Julie Friedman v. Dara Khosrowshahi, et al., C.A. No. 9161-CB (Del. Ch. Jul. 16, 2014) (Bouchard, C.)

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In this memorandum opinion, the Court of Chancery granted the defendants’ motion to dismiss a stockholder’s complaint, challenging the accelerated vesting of the CEO’s restricted stock units based on an alleged violation of the terms of the applicable compensation plan, for failure to establish demand futility under Court of Chancery Rule 23.1.

Under its incentive compensation plan (the “Plan”), Expedia, Inc. issued 400,000 restricted stock units to its CEO, Dara Khosrowshahi.  Pursuant to the applicable RSU award, the units would vest upon the achievement of one of two “performance goals” related to EBITA and stock price, and upon the achievement of an additional operating income “business goal.”  The EBITA and stock price performance goals were subsequently achieved.  On August 2, 2012, Expedia management recommended, and the compensation committee approved, the accelerated vesting of Khosrowshahi’s RSUs, even though the operating income target was not achieved. 

On December 13, 2013, the plaintiff filed a derivative action against Expedia’s directors for breach of their duty of loyalty by agreeing to accelerate the RSUs in violation of the terms of the award, and against Khosrowshahi for unjust enrichment.  The defendants moved to dismiss the action for failure to state a claim upon which relief can be granted and failure to make a pre-suit demand on the Expedia board or plead facts to excuse demand as futile.

The plaintiff argued that the Plan prohibited the compensation committee from amending or waiving the RSU award’s “performance goals” that were established for the purpose of satisfying a specified exclusion under Section 162(m) of the Internal Revenue Code, and that the operating income target constituted such a “performance goal.”  The defendants argued that only the EBITA and stock price targets constituted performance goals for purposes of Section 162(m), and that the operating income target was only a “business goal” that the compensation committee was free to amend or waive.  The Court agreed with the defendants, because the RSU award defined the operating income target separately from the EBITA and stock price performance goals.  The Court also concluded that even if the RSU award was ambiguous on the point, the award and the Plan granted to the compensation committee the authority to interpret the award and resolve such ambiguities.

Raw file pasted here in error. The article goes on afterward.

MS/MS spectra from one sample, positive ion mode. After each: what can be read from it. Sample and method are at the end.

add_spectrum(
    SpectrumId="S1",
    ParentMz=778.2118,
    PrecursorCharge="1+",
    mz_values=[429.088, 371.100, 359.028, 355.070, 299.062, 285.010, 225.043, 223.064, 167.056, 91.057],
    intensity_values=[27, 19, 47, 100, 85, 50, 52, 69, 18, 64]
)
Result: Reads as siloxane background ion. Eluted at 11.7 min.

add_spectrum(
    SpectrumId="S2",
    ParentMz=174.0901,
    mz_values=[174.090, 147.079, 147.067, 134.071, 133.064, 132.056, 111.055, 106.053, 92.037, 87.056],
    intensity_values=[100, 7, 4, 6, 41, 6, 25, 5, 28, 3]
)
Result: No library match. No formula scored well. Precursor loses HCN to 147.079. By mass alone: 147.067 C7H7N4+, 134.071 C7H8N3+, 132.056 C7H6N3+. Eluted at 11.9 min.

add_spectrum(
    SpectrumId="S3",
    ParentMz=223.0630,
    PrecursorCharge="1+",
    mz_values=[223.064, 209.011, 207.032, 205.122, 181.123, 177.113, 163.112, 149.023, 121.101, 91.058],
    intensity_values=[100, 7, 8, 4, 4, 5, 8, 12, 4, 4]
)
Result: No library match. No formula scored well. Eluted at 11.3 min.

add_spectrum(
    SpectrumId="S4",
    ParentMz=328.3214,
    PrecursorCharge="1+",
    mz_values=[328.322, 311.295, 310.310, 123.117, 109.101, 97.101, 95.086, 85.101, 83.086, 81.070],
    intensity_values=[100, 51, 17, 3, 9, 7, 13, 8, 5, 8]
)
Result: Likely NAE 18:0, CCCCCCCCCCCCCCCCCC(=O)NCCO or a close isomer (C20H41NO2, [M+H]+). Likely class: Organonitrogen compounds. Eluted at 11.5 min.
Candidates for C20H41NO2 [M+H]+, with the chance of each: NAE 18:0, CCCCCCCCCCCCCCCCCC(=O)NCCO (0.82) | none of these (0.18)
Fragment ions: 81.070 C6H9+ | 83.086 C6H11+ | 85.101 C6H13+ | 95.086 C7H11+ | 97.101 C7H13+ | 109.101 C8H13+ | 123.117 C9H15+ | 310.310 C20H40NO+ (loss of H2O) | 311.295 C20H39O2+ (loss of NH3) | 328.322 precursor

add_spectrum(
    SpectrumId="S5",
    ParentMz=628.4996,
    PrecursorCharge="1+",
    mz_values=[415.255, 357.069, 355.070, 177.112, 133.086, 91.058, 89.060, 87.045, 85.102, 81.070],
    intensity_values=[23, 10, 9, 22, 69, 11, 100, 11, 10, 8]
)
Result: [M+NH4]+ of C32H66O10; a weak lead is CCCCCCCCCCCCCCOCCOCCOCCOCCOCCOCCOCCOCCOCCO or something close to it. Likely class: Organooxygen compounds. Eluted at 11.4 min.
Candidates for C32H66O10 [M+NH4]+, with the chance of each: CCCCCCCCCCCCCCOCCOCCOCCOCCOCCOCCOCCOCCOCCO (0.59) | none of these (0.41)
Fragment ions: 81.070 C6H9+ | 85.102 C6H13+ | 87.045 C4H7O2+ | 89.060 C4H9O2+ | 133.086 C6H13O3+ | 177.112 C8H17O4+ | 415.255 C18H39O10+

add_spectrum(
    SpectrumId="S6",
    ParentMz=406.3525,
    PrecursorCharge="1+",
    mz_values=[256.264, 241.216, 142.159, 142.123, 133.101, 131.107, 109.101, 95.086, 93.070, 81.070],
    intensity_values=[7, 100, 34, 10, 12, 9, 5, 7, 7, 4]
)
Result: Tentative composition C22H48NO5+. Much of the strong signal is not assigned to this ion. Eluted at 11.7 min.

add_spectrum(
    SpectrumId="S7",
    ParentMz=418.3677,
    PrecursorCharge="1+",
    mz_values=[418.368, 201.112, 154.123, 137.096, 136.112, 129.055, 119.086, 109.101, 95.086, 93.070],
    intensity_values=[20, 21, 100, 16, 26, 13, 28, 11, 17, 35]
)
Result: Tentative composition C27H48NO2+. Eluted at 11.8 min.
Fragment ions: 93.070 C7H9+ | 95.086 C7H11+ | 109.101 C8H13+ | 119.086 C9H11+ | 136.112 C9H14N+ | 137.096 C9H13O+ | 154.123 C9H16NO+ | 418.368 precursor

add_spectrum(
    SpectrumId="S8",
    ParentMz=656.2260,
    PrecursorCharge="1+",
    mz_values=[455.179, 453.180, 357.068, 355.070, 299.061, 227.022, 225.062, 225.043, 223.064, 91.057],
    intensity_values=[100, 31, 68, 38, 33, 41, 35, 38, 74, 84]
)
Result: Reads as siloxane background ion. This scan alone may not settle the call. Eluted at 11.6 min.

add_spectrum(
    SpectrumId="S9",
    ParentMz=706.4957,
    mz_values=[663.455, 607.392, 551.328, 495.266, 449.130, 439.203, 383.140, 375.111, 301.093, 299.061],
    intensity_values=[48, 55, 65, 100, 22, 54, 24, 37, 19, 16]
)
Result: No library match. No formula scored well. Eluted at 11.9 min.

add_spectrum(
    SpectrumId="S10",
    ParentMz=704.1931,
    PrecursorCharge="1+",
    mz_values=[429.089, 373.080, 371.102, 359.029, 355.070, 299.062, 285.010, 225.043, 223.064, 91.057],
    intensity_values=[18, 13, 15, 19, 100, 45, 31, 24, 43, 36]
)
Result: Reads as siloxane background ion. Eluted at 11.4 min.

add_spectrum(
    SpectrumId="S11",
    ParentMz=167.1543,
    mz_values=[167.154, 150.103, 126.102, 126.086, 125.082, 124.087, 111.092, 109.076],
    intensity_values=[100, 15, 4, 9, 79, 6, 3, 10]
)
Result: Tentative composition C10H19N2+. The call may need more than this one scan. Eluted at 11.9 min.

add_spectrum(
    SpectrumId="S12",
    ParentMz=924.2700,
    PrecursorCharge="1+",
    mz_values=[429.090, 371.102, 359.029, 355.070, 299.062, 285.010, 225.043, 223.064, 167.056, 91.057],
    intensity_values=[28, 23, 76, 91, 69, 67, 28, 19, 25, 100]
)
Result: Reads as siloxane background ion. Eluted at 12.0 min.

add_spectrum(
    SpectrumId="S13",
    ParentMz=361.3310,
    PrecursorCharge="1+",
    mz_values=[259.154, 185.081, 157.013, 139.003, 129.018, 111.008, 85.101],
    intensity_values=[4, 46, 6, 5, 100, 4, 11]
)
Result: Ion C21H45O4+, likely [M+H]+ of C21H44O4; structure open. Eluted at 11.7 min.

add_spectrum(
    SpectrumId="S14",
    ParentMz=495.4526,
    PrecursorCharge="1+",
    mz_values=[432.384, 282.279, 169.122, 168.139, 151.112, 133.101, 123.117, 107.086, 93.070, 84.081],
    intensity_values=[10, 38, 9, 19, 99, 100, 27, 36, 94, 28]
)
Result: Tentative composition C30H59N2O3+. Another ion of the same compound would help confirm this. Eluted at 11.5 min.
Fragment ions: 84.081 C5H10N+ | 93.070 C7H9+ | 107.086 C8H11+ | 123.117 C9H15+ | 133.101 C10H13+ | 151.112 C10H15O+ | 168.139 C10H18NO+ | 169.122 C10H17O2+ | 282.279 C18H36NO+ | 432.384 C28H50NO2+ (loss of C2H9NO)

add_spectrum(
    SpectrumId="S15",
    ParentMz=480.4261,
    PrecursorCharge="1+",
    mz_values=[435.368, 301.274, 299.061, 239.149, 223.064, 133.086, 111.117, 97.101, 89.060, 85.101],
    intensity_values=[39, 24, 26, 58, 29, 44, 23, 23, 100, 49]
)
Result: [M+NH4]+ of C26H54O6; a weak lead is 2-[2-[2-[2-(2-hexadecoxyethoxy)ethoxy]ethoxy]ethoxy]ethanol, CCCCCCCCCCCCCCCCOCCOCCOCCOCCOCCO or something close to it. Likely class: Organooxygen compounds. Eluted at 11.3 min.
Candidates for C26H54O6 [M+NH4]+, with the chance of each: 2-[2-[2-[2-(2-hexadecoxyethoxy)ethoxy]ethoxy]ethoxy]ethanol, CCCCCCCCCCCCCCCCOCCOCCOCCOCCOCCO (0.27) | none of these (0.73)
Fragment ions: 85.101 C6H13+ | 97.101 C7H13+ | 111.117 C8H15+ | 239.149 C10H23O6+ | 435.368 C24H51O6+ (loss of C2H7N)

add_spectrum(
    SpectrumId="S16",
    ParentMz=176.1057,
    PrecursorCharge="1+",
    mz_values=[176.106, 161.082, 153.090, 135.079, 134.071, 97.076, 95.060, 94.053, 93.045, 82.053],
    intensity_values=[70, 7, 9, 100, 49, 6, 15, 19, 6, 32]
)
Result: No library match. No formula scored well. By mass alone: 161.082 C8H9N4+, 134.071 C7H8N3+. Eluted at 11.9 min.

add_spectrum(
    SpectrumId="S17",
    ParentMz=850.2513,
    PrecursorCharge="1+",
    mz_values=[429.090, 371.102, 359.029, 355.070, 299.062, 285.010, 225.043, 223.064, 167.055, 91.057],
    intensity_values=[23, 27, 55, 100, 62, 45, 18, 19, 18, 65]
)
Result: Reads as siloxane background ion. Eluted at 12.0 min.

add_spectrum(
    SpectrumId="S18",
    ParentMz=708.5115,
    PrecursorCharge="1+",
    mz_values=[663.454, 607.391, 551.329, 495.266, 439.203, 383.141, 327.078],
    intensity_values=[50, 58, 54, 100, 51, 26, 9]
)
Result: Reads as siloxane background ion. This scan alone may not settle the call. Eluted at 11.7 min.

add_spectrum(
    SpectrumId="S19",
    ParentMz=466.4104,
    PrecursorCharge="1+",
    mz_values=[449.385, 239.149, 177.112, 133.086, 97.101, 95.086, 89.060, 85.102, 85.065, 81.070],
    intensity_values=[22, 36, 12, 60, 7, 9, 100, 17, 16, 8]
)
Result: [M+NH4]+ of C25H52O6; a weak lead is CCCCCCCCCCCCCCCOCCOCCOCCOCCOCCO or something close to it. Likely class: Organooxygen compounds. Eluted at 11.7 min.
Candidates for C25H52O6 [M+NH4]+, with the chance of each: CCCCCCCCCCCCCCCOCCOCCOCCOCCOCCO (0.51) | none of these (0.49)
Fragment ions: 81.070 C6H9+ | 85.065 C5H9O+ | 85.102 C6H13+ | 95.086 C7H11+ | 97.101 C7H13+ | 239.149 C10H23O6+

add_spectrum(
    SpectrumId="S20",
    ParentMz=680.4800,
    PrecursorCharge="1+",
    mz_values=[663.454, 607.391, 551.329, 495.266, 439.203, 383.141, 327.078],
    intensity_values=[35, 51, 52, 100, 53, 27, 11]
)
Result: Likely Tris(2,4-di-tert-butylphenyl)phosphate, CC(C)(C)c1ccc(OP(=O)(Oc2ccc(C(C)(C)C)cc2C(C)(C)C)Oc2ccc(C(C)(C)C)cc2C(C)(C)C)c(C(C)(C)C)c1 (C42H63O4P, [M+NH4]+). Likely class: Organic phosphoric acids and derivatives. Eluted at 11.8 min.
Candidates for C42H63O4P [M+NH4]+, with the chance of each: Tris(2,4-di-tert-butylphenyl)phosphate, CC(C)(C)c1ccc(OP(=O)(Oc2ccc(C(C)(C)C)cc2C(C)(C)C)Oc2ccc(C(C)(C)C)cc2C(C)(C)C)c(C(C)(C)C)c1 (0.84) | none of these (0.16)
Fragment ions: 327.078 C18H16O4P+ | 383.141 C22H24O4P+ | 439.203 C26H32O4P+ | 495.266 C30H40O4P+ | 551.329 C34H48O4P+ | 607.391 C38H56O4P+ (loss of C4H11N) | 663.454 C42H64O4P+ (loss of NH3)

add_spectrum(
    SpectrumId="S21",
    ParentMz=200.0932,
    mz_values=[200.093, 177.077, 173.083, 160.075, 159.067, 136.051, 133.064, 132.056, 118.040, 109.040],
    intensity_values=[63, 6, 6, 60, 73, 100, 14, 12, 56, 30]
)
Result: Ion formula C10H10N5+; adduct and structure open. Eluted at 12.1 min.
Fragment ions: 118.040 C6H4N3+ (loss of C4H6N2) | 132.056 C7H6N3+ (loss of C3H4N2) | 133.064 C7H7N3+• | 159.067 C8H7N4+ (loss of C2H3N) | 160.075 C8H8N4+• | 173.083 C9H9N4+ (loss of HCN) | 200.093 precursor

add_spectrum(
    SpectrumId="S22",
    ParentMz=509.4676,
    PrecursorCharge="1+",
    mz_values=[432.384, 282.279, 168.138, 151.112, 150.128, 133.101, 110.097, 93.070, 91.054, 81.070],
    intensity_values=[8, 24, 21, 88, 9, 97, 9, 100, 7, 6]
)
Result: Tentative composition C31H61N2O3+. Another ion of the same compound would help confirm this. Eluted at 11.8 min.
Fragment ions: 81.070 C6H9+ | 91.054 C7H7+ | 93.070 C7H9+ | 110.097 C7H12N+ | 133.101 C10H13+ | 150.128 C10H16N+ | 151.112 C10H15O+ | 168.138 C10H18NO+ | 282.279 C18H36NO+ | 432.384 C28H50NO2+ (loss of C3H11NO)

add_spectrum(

The Court then determined that the plaintiff failed to establish demand futility under either the first or second prong of Aronson v. Lewis, 473 A.2d 805, 814 (Del. 1984).  With respect to the first prong, the complaint failed to plead particularized facts creating a reasonable doubt concerning the disinterestedness or independence of at least seven of the ten directors on the board when the lawsuit was filed.  With respect to the second prong, because the plaintiff failed, for the reasons discussed above, to allege a clear or intentional violation of the Plan, the Court concluded that the plaintiff failed to plead particularized facts supporting a reason to doubt that the waiver of the operating income target was anything other than the product of a valid business judgment.  Accordingly, the Court granted the defendants’ motion to dismiss both claims.

The full opinion is available here.

Topics:  Derivative Suit, Directors, Executive Compensation, Expedia, Motion to Dismiss, Restricted Stocks, Shareholder Activism, Shareholder Litigation, Shareholders, Stocks

Published In: Civil Procedure Updates, General Business Updates, Securities Updates

DISCLAIMER: Because of the generality of this update, the information provided herein may not be applicable in all situations and should not be acted upon without specific legal advice based on particular situations.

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